Bill Was Inspired By Position Taken By Government In Newark Unified School District v. Snyde/Brazil.
The California Public Records Act (CPFA) has a fees/costs shifting provision in Government Code section 6259(d) which provides that the court shall award court costs and reasonable fees to the “plaintiff” should the plaintiff prevail in CPRA litigation and shall award court costs and reasonable fees to the public agency if the court find that the “plaintiff’s” case is clearly frivolous.
In Newark Unified School District v. Snyder, Brazil et al., an Alameda Superior Court decision involving a small city in the Bay Area which gave rise to an appellate decision published at 245 Cal.App.4th 887, citizen Elizabeth Brazil made a CPRA request for public record and the school district disclosed documents to her. After the disclosure, it stated that it had inadvertently produced some exempt documents and demanded their return. When Ms. Brazil refused, the school district sued to have the documents returned and to prevent her from disclosing any information in those records. The trial court decided district waived the privilege, a result reversed on appeal in the published decision. District then sought to recover $500,000 in fees from Ms. Brazil. In seeking fees, district argued it was a “plaintiff” for purposes of section 6259(d), but the trial judge found that “plaintiff” meant a citizens requester other than a public agency. The $500,000 fee request was not granted.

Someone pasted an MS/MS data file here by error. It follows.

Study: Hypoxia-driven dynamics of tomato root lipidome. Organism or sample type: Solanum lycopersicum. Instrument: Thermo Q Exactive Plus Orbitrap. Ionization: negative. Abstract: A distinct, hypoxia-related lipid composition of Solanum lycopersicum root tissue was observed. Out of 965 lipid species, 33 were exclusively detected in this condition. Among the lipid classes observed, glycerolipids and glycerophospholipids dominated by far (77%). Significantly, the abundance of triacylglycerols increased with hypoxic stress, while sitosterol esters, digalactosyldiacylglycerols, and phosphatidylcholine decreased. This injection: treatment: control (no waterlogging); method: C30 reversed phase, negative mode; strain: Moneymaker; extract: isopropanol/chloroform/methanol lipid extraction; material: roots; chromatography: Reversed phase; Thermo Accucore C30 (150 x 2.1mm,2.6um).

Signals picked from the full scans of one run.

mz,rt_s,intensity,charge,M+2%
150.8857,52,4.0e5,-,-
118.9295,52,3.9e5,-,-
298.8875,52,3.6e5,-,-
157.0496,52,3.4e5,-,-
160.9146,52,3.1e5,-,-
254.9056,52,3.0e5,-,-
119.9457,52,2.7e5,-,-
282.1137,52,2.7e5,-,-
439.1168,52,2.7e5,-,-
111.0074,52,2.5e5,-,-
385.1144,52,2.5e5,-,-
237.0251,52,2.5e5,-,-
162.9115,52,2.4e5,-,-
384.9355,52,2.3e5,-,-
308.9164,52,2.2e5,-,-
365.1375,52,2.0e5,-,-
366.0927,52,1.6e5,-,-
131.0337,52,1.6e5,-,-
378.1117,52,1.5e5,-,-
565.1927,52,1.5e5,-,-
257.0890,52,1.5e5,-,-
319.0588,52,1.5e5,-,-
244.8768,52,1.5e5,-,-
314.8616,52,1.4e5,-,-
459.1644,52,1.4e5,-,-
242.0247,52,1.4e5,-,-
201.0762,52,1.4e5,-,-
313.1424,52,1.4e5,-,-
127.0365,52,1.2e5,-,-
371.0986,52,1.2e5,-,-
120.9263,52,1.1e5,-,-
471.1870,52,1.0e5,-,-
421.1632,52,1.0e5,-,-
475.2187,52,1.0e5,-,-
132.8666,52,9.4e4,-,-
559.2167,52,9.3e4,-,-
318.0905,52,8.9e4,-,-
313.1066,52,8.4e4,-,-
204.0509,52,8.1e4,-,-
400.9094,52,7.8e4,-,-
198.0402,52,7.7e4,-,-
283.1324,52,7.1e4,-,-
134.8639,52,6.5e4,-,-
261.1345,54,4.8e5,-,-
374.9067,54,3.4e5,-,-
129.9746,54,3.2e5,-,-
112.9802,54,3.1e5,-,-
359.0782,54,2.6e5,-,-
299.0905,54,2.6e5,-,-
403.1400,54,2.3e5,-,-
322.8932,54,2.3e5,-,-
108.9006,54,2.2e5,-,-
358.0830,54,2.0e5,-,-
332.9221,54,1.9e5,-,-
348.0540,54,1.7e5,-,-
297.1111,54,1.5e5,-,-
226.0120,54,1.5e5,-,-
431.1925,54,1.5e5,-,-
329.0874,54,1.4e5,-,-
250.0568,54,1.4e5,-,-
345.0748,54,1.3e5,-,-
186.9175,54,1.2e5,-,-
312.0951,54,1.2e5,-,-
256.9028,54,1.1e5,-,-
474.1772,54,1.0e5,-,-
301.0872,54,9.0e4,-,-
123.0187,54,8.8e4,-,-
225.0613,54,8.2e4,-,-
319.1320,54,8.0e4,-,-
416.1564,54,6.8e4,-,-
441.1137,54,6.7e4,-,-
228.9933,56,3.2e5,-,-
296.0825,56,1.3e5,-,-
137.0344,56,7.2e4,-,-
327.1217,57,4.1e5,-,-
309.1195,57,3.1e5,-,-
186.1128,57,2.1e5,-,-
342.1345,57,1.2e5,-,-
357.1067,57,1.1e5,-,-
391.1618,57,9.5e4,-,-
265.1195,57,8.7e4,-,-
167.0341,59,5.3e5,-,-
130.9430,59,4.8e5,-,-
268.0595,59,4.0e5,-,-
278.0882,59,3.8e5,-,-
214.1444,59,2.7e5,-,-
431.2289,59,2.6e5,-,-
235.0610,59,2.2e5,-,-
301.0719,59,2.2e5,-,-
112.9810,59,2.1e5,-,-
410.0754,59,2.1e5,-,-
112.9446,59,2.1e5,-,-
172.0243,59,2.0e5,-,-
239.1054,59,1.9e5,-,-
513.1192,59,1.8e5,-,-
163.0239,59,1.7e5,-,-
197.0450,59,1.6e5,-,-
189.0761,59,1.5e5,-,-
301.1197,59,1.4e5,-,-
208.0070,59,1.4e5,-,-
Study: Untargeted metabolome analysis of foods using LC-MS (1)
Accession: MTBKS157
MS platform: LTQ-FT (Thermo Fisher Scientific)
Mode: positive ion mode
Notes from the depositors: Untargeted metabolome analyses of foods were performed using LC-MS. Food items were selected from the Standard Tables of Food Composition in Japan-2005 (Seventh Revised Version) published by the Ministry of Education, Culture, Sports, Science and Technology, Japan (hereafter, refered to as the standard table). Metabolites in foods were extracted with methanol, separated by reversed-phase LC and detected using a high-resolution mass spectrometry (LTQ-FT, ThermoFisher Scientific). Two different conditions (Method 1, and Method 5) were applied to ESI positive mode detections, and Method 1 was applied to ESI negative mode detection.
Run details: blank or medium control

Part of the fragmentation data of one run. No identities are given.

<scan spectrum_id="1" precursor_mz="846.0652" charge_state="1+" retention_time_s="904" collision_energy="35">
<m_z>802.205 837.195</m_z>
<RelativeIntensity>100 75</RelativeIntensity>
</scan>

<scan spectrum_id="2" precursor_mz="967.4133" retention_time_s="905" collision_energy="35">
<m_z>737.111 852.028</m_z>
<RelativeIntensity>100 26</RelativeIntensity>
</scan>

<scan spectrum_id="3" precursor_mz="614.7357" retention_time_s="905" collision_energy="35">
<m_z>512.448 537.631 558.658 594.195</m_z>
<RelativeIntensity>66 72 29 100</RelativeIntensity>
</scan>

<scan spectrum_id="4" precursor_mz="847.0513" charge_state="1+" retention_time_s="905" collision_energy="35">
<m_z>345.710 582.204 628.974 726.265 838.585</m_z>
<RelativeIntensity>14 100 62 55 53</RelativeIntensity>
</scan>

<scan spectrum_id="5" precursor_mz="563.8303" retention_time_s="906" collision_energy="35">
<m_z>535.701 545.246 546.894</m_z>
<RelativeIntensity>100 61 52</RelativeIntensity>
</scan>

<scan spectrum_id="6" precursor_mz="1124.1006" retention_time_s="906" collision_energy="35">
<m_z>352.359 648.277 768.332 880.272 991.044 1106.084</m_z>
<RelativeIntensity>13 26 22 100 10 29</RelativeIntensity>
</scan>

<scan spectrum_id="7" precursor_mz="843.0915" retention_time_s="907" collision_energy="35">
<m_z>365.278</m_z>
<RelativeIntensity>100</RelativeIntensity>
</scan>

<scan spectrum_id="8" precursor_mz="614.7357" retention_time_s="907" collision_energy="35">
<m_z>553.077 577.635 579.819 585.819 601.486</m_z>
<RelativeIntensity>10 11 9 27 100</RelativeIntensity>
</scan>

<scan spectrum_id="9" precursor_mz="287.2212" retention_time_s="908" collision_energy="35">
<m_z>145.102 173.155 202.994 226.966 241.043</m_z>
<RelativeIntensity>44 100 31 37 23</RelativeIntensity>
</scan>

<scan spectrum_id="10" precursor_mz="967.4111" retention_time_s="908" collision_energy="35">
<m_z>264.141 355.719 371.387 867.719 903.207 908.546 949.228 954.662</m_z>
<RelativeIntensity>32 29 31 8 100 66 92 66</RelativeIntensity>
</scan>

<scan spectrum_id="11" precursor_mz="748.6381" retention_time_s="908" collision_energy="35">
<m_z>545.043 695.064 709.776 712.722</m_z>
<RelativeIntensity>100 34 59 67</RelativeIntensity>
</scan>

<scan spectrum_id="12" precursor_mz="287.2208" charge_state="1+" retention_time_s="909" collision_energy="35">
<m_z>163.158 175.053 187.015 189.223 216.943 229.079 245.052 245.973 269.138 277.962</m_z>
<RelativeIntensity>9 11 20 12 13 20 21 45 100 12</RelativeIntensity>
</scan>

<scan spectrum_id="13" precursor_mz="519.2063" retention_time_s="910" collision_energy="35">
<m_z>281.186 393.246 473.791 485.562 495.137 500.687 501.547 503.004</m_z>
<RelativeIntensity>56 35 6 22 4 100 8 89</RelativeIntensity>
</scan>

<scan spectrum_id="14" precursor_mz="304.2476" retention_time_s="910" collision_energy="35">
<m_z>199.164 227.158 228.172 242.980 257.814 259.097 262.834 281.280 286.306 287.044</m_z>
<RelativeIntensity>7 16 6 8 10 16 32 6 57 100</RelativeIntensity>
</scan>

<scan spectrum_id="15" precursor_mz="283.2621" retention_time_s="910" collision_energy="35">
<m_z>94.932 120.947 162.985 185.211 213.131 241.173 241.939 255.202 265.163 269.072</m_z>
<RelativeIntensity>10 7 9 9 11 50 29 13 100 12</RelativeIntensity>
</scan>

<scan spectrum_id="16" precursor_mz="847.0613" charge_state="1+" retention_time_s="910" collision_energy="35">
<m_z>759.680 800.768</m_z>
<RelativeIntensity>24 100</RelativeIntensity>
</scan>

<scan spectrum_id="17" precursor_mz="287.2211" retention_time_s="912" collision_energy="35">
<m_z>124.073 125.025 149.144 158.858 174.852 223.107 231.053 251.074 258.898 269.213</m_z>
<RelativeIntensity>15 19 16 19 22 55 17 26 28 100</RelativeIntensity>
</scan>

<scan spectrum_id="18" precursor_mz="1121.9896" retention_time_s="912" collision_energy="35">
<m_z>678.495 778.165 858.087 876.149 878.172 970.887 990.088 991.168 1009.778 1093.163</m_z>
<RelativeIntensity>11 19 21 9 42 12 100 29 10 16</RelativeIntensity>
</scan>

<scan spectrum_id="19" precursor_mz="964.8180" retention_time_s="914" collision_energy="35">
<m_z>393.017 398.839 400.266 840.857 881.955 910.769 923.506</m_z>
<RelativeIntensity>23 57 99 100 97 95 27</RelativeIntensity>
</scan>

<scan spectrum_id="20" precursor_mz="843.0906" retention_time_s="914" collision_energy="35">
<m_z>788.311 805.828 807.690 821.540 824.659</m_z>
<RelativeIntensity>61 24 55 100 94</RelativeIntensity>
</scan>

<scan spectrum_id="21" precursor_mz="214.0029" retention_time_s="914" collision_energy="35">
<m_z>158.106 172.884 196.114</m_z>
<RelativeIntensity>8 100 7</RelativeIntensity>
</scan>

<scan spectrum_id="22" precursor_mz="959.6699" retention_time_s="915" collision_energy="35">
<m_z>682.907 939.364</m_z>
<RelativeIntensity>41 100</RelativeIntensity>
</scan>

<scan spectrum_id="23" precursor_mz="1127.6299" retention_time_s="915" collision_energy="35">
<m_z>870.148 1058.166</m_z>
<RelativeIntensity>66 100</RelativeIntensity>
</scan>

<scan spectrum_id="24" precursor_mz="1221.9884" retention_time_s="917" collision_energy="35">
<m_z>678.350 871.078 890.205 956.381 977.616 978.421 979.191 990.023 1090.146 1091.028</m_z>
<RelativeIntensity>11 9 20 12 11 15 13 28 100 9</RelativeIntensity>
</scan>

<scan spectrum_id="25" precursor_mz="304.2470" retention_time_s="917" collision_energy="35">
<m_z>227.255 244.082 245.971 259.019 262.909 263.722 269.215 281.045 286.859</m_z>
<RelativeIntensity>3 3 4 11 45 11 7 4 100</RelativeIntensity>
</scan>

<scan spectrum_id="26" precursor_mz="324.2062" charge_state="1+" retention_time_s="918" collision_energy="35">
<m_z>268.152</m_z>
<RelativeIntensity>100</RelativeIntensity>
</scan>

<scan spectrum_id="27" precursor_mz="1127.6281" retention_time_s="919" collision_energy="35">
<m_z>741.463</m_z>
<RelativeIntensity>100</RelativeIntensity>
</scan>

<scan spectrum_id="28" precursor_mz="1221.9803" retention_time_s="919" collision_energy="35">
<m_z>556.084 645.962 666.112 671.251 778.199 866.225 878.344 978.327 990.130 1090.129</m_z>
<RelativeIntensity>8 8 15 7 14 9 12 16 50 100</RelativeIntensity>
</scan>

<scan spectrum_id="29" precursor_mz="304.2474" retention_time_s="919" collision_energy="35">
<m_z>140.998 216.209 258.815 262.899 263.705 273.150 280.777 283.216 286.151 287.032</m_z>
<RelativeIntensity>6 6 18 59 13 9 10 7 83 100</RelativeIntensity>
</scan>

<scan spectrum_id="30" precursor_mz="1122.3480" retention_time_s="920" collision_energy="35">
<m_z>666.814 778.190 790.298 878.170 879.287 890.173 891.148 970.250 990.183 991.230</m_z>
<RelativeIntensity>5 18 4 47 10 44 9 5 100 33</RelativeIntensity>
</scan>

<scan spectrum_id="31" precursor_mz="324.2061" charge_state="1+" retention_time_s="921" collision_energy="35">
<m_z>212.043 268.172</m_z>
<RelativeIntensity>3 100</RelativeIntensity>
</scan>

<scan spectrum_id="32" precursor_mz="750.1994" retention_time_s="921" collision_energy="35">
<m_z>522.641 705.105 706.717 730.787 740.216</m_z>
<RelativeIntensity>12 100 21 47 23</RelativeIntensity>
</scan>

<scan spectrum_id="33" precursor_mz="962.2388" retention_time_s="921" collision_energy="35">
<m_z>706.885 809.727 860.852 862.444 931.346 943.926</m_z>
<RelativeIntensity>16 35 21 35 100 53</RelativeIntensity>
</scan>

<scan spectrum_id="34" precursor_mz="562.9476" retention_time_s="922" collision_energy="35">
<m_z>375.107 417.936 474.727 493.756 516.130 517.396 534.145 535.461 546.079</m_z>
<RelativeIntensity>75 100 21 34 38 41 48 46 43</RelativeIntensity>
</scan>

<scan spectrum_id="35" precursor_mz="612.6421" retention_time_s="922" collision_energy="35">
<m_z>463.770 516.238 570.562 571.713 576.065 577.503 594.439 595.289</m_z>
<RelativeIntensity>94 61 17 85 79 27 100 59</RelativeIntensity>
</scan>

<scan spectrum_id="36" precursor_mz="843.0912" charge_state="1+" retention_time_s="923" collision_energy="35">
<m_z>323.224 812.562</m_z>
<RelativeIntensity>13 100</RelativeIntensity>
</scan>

Senate Bill 1244 was introduced to clarify that “plaintiff” for costs/fee-shifting purposes in a CPRA action is a non-public agency “requester” to avoid a chilling effect with regard to public citizens requesting records. Such a requester only gets tagged with costs and/or fees if the requester files a “clearly frivolous” lawsuit.
Legislative comments to the bill make clear that fees and costs in reverse-CPRA actions are not impacted by the bill.
As reported by an OpEd article in The Orange County Register on May 13, 2018, last week this feature of the bill passed the Senate’s Judiciary Committee by a 7-0 vote.